State Senate passes version of Marcellus drilling rules
CHARLESTON, W.Va. -- West Virginia stepped closer Tuesday to requiring greater permit fees, buffer zones and regulatory oversight for natural gas drillers in the Marcellus shale field, when the state Senate unanimously passed special session legislation to the House of Delegates.
The House Judiciary Committee, meanwhile, expected to consider its version of the bill, drafted by a special joint committee and modified by Gov. Earl Ray Tomblin in advance of Sunday's special session start.
The Marcellus shale is considered among the world's richest natural gas reserves. The mile-deep rock formation stretches beneath West Virginia as well as parts of New York, Pennsylvania and Ohio. Tapping it can involve blasting the shale with a deluge of water mixed with chemicals and sand. This method of hydraulic fracturing, or fracking, has prompted environmental concerns. Owners of surface land that hosts or neighbors well sites have also complained about noise from these operations, damage to their property and having to share narrow country roads with oversize trucks.
The industry touts the potential economic windfall from reaping this energy source. When discussing regulations and permit fees, its representatives have argued that heavy-handed lawmakers could hurt West Virginia's ability to compete with other Marcellus states.
In the absence of legislation specifically crafted for this form of drilling, West Virginia's Department of Environmental Protection has already granted 1,655 Marcellus well permits and are considering another 206, Secretary Randy Huffman told lawmakers on Monday. The pending bill seeks to address such topics as surface owner rights, protections for area property and water sources and use of secondary roads.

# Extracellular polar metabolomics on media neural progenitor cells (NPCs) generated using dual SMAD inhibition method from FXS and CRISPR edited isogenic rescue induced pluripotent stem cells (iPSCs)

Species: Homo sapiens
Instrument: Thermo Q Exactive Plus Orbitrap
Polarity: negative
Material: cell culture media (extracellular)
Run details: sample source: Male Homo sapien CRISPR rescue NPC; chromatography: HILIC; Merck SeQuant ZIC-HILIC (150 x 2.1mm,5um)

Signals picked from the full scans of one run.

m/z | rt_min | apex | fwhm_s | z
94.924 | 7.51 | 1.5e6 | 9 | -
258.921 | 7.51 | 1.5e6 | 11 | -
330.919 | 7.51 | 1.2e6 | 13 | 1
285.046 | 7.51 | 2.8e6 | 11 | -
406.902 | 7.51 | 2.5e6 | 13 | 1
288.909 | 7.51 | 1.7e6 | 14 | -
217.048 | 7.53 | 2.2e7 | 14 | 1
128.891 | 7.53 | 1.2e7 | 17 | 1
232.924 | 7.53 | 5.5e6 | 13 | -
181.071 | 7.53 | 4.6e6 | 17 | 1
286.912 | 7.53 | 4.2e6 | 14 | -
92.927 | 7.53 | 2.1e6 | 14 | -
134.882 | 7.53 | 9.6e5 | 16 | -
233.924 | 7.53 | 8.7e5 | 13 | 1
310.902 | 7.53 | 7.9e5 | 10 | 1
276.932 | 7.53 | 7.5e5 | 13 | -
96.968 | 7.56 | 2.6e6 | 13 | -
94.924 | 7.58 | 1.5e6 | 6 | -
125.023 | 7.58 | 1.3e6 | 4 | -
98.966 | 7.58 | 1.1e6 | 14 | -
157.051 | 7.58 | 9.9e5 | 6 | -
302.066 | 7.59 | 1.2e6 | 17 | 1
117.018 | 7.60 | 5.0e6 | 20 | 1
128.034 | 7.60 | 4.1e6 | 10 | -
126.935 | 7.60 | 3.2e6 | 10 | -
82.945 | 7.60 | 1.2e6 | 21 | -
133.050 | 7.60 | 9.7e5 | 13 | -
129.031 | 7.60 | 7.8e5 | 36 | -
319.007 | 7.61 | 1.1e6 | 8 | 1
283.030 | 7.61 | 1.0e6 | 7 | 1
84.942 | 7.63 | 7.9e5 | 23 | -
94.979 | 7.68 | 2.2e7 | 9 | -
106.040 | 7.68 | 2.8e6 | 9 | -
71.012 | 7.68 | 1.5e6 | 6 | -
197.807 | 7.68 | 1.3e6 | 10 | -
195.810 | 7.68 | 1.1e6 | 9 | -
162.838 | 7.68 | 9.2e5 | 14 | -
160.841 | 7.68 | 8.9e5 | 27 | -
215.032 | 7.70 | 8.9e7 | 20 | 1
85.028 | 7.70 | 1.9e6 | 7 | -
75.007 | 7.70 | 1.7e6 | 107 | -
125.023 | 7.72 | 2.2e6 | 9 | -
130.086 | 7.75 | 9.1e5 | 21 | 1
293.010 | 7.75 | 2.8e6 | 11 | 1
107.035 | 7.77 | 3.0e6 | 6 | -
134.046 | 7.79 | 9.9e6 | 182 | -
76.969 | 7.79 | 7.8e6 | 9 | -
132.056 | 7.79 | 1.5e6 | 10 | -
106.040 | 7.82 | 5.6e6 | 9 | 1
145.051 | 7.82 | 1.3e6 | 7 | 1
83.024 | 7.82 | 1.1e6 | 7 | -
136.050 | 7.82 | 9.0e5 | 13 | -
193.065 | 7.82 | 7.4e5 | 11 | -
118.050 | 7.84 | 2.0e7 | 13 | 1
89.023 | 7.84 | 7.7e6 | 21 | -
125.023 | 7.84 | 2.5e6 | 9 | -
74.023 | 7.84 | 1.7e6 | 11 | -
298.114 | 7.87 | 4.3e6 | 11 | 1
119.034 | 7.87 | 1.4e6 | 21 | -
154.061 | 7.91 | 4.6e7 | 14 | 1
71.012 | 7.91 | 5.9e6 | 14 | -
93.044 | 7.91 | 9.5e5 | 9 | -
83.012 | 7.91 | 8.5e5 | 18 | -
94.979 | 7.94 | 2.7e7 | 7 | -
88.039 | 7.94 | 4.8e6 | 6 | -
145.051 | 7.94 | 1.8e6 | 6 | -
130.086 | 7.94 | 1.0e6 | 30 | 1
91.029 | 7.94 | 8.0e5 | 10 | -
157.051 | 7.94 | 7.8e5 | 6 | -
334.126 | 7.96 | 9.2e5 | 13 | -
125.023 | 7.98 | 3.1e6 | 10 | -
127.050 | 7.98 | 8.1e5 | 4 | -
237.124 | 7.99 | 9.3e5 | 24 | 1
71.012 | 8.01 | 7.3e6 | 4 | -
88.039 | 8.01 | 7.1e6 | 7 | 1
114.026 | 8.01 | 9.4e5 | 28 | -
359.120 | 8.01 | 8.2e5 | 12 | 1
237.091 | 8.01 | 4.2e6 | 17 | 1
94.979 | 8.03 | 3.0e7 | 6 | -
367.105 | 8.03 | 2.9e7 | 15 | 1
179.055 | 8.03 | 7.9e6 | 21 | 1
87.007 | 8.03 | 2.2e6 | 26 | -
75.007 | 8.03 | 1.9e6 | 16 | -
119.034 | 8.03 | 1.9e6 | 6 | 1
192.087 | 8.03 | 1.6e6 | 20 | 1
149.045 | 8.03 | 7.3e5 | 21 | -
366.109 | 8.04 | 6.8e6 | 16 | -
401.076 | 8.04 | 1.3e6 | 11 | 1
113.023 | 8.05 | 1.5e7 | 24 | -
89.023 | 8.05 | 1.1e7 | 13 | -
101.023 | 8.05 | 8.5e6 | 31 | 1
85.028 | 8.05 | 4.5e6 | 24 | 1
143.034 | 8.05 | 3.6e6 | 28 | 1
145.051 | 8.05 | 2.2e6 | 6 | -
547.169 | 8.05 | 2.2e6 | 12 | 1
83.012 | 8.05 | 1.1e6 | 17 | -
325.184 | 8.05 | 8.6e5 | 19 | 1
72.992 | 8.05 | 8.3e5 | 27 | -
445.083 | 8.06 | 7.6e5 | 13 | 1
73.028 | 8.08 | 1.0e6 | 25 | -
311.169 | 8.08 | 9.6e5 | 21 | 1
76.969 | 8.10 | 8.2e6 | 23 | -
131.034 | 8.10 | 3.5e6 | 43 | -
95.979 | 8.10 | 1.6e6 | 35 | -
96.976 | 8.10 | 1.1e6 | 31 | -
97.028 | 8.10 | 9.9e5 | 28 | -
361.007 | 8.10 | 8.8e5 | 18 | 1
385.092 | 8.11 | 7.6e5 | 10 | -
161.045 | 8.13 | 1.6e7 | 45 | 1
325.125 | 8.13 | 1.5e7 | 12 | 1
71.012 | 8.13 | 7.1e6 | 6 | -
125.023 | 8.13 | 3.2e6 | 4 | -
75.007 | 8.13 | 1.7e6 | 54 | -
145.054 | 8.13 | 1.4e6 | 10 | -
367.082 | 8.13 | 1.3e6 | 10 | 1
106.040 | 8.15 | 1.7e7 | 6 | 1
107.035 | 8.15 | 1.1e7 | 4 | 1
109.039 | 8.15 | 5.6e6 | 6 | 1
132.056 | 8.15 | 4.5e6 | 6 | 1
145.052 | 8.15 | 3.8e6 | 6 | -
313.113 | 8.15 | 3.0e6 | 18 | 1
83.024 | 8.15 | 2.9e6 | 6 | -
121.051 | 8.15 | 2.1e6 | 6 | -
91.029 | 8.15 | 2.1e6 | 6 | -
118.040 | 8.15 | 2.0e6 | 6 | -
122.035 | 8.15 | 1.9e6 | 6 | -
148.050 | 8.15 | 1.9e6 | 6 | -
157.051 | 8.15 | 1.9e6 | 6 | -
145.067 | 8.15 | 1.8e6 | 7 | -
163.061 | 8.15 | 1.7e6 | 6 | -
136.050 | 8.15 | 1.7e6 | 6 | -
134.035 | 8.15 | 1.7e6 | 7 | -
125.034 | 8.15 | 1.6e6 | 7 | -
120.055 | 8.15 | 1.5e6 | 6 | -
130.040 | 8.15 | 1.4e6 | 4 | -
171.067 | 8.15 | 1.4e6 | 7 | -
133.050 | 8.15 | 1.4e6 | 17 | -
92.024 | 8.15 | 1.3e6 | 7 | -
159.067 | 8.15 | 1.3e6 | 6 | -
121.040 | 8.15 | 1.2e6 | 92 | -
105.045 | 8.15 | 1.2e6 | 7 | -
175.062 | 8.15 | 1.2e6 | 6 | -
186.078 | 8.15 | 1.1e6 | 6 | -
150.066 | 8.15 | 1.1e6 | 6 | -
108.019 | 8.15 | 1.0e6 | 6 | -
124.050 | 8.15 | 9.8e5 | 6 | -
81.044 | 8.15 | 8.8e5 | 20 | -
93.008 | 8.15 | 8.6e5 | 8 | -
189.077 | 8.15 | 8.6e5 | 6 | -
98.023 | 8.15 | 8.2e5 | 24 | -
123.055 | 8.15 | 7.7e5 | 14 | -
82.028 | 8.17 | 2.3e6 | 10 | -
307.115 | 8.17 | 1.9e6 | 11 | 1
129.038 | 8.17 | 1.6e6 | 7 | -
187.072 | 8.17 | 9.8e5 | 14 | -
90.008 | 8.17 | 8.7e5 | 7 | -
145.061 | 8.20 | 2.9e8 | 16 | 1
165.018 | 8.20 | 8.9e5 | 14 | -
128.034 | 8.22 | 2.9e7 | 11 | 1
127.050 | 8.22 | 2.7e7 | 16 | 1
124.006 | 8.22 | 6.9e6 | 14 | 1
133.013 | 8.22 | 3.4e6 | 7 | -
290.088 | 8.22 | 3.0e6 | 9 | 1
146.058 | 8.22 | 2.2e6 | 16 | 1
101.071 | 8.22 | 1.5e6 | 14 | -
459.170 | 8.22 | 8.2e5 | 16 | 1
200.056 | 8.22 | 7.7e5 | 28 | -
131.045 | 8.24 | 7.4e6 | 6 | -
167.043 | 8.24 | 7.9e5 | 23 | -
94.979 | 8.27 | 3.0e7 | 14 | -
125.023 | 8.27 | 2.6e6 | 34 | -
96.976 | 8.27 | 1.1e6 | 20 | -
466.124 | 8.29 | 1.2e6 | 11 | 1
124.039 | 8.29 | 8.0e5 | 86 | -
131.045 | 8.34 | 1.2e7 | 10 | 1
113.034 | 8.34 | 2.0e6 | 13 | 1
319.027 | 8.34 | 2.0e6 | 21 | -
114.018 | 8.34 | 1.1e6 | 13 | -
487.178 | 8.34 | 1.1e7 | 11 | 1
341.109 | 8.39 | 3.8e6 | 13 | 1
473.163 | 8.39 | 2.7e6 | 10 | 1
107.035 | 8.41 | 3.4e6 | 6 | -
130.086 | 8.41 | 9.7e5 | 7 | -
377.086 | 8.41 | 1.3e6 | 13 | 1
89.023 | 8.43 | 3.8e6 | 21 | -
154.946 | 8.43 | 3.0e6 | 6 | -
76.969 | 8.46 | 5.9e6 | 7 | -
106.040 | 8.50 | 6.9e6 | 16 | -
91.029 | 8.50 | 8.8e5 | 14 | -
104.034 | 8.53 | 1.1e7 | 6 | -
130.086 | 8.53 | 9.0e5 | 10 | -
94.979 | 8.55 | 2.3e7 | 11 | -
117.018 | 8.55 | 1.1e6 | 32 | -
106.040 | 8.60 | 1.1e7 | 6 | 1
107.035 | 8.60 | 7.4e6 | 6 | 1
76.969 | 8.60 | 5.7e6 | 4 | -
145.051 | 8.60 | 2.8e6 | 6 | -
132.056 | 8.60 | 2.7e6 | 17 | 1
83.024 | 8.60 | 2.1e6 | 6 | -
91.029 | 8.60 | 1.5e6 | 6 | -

The Senate Judiciary Committee amended the bill Monday to bolster its efforts to ensure surface owners receive notice before operators send survey crews or begin drilling. One chance, for instance, requires prior notice when a developer has picked a well site, and not just when it applies for a permit. Senators approved additional changes Tuesday before passing the bill, such as by calling for notices to be published in newspapers.
The Senate committee also exempted wells with pending permit applications from the bill's provisions. It also amended the measure so its buffer zones won't apply to additional wells drilled at existing sites.
Several lawmakers have questioned the legislation's scope. It would only apply to new horizontal wells that will disturb at least three acres or consume at least 120,000 gallons of water a month. Environmental groups argue that this approach wrongly leaves out smaller operations and those that rely on traditional, vertical wells. They also complain that some of the spacing requirements are insufficient, and disagree when bill measures distances from the center of a well site and not the edge.